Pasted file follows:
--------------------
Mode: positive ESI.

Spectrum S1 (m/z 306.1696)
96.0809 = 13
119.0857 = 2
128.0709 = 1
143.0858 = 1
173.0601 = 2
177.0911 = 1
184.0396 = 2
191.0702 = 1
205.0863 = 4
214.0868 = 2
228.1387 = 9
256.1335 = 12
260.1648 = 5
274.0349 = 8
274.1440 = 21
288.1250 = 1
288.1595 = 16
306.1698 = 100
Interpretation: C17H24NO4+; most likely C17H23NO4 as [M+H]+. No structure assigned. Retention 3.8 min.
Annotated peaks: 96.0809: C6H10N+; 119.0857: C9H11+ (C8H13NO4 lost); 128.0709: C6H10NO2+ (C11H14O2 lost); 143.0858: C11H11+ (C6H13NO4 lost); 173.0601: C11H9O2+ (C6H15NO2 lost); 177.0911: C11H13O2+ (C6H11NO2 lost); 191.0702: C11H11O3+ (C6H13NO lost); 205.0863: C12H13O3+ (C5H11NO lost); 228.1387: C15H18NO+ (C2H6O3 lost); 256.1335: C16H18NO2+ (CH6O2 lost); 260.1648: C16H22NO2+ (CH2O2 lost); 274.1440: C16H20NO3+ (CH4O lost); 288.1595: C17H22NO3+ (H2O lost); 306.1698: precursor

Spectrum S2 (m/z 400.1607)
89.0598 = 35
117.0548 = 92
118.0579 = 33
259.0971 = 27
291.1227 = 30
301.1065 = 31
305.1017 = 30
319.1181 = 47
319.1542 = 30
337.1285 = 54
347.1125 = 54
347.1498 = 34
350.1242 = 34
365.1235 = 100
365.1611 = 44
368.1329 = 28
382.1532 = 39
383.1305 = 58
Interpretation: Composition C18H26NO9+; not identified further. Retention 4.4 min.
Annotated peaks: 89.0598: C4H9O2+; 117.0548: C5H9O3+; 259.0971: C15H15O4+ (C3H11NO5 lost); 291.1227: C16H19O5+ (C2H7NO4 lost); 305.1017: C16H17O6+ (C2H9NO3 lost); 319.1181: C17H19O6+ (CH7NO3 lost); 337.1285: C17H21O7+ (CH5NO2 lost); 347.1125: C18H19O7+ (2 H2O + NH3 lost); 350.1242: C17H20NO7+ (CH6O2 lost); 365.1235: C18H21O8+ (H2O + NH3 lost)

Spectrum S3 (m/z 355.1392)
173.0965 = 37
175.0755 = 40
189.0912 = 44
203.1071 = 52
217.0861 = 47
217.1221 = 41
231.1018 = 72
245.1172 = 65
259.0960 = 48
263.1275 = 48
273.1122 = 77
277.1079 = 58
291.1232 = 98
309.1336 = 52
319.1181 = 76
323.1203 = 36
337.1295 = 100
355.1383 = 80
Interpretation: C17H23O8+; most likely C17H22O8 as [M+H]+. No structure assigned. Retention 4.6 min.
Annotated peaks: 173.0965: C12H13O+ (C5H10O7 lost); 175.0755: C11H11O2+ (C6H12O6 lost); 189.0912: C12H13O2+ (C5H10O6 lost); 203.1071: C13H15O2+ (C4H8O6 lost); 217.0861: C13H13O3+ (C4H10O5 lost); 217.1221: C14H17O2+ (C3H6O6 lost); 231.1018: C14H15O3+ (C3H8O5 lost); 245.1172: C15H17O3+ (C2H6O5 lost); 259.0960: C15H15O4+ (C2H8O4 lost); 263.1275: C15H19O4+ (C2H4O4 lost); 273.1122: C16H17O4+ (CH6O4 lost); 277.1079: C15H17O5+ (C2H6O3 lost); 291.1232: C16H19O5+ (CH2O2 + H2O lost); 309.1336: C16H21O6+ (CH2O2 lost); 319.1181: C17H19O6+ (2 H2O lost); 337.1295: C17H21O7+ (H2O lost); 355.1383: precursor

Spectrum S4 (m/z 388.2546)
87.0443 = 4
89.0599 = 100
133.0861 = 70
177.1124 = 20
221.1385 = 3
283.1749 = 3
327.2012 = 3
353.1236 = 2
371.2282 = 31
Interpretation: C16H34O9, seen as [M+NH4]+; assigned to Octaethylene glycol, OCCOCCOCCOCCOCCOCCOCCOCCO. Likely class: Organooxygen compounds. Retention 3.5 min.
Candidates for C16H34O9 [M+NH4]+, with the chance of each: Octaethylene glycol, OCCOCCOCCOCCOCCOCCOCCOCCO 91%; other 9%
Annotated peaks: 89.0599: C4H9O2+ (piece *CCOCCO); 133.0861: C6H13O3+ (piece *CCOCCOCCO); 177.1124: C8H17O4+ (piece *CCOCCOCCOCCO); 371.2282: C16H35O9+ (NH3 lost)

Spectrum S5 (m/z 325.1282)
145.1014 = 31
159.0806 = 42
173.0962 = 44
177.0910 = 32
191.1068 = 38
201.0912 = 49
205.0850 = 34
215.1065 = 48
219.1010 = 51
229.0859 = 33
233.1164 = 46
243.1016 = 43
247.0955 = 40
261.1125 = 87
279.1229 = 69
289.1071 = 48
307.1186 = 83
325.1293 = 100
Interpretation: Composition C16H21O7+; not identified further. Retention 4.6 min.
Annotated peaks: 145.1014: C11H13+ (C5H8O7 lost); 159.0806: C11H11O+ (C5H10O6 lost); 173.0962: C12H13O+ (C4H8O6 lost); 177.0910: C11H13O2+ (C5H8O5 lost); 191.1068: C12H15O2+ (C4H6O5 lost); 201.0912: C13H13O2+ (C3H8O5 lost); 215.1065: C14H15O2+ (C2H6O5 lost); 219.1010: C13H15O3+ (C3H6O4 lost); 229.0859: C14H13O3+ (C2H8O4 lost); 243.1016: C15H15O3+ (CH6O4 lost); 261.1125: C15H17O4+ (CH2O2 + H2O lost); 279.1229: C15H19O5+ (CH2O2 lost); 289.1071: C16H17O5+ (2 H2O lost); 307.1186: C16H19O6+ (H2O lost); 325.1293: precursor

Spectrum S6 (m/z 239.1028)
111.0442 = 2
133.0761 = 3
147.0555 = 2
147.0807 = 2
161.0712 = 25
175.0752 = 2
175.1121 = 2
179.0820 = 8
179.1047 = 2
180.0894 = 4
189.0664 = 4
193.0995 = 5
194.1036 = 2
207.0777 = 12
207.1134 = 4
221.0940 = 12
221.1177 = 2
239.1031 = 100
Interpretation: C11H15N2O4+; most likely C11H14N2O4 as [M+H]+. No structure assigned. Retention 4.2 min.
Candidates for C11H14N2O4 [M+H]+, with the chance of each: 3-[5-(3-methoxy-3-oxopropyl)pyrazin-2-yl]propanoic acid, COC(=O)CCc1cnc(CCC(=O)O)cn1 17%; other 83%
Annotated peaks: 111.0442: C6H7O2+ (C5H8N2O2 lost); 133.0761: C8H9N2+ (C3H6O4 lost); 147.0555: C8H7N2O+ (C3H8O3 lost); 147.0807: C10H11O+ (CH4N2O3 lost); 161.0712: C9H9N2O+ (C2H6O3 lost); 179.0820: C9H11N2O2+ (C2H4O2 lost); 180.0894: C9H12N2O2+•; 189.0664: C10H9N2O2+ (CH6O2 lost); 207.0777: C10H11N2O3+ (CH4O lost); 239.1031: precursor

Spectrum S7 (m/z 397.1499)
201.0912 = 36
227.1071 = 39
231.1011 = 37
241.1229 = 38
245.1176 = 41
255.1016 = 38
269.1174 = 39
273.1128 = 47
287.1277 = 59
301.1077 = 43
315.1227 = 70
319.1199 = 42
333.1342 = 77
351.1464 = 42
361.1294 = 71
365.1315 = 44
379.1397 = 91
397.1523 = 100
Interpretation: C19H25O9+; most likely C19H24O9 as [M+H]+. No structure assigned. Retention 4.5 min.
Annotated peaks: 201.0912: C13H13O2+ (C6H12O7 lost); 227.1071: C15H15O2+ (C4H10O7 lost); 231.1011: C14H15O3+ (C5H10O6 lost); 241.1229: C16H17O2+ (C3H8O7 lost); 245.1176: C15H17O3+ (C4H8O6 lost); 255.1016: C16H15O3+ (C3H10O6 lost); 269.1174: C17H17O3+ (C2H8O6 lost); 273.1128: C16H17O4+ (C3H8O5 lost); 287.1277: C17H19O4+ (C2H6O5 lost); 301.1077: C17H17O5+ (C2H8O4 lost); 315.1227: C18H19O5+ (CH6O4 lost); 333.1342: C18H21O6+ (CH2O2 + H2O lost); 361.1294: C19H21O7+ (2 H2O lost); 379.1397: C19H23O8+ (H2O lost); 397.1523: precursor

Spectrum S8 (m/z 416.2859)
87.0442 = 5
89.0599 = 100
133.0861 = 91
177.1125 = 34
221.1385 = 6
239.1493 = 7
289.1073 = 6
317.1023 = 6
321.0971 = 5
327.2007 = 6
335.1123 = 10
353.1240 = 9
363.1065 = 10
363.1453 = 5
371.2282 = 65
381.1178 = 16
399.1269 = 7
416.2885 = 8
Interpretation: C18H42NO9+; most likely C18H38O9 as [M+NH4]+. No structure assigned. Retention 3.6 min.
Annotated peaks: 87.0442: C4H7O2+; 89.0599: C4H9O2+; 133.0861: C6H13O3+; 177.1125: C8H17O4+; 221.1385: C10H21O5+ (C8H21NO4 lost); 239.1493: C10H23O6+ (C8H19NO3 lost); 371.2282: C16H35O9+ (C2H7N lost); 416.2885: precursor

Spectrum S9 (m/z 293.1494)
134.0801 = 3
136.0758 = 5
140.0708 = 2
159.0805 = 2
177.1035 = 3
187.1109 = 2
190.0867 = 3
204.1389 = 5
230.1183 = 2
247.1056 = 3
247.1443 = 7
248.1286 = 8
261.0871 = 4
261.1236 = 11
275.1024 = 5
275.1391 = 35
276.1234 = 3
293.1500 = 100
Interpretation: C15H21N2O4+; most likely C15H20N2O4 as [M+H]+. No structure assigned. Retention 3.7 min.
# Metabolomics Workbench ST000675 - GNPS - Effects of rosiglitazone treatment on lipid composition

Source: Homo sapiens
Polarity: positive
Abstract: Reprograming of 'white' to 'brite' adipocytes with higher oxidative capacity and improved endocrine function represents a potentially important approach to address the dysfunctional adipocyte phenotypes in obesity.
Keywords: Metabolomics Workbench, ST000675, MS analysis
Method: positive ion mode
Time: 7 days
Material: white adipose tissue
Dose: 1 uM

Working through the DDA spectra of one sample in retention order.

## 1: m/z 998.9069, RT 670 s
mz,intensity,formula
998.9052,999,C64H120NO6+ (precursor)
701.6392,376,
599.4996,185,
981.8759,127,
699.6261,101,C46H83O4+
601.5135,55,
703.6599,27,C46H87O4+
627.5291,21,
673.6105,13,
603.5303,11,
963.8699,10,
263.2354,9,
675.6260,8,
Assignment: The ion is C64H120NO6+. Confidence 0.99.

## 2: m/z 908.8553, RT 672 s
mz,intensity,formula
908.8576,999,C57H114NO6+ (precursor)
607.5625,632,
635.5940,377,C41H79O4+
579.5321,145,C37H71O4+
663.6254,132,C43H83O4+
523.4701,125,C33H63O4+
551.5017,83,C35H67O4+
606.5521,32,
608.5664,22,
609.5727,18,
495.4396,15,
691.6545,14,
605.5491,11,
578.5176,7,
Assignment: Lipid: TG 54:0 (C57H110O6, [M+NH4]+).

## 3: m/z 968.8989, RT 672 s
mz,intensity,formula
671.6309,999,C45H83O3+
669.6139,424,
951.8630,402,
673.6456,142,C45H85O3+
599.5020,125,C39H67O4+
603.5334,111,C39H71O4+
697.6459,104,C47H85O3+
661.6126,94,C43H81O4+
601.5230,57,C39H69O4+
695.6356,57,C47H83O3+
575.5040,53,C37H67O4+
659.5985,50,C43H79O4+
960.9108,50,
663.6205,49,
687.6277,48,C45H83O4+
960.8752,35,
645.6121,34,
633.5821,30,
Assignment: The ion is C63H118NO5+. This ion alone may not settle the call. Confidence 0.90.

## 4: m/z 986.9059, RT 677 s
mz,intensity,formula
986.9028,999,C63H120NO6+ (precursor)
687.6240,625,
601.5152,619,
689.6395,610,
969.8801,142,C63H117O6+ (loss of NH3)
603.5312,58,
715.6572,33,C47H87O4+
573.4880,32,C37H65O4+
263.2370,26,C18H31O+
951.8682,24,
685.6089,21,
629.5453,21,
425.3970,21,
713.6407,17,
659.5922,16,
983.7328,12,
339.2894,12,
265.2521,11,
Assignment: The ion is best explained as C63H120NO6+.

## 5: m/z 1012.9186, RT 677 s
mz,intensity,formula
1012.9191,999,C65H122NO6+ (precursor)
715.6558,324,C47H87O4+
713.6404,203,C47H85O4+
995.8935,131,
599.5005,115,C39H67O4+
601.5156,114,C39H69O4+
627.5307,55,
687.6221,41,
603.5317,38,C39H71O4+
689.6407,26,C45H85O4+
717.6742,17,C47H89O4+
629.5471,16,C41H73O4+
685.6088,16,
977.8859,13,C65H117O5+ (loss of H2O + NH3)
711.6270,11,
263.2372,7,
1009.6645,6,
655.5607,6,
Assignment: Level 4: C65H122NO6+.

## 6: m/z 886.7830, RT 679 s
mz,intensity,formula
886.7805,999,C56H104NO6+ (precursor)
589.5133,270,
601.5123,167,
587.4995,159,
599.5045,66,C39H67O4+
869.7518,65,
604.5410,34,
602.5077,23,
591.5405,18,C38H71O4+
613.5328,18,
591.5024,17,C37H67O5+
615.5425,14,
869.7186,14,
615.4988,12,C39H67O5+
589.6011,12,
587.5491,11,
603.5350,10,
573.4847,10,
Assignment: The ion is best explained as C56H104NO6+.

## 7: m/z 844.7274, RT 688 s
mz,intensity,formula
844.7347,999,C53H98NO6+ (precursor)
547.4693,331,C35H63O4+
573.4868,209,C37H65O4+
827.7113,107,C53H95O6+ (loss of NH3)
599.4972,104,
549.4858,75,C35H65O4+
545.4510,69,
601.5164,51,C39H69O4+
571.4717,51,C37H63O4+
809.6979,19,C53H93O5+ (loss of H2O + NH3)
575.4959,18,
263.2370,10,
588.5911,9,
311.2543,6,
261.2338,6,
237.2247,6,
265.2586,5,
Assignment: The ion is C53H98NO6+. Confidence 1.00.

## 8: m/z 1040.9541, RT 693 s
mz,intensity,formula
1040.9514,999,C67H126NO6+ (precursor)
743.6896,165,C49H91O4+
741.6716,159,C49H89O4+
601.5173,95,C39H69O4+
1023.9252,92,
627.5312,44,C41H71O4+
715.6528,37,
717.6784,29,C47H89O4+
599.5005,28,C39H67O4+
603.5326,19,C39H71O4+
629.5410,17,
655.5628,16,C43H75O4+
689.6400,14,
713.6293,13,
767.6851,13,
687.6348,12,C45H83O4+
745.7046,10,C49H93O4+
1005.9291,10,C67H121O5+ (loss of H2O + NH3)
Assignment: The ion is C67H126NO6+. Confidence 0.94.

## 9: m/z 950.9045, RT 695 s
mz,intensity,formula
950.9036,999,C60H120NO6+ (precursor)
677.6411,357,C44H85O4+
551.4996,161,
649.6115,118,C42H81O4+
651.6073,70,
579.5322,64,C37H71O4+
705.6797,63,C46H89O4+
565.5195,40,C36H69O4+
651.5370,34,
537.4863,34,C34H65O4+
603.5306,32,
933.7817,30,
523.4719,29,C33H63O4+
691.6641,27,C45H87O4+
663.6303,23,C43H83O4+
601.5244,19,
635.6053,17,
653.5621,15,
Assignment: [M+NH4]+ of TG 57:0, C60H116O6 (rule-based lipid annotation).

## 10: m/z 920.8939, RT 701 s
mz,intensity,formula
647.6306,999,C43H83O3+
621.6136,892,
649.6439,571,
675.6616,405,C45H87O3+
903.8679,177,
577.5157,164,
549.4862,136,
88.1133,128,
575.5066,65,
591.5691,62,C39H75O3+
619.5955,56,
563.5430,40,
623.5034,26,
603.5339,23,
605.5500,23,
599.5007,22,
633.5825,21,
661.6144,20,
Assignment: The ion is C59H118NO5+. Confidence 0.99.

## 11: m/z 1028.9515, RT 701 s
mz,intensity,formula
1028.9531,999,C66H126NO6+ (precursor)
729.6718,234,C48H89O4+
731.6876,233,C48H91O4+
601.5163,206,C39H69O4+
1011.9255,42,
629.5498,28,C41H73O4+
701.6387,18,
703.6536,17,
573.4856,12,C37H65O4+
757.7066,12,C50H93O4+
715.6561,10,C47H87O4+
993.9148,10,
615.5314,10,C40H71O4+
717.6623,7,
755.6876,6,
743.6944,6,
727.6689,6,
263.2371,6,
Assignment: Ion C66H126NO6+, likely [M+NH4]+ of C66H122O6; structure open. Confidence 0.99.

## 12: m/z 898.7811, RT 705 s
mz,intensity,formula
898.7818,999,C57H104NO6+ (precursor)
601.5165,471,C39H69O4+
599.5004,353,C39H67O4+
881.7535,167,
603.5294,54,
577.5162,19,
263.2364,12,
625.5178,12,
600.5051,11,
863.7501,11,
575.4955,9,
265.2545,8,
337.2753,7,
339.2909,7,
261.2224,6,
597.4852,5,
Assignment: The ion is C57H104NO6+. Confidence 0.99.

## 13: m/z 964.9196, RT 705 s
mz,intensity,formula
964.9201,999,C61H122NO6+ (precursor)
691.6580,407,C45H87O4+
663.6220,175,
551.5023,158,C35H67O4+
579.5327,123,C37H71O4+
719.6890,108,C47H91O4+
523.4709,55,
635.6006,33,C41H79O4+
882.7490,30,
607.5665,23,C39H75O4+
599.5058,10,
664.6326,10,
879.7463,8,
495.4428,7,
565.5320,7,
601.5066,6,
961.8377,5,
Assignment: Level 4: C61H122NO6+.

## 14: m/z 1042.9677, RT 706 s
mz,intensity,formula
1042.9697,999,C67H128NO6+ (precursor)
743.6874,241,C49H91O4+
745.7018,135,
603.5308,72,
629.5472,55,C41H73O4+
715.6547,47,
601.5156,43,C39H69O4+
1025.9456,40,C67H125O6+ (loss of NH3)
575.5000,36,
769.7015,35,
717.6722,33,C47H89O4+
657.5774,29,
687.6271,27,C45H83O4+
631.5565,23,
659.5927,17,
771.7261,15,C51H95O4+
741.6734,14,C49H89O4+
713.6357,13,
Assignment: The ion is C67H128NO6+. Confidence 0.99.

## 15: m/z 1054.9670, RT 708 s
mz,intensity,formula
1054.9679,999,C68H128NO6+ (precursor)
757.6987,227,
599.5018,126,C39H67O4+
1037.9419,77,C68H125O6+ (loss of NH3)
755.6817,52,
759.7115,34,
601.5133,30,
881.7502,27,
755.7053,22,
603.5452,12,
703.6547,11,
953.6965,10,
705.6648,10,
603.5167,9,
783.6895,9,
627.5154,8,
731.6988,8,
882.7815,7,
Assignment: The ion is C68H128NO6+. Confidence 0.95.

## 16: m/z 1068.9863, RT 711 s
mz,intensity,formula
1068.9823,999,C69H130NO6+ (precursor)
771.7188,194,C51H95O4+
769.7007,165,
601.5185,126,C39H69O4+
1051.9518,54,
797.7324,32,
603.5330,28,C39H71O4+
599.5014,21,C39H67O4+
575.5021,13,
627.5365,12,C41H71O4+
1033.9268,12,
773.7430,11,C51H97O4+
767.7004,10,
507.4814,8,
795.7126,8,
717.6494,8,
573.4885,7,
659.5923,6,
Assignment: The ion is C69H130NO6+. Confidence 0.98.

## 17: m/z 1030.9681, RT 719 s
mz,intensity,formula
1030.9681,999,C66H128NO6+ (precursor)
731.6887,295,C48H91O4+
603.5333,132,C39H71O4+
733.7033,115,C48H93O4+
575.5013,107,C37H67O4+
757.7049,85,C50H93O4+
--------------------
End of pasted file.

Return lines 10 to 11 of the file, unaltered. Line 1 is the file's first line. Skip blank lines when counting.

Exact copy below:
191.0702 = 1
205.0863 = 4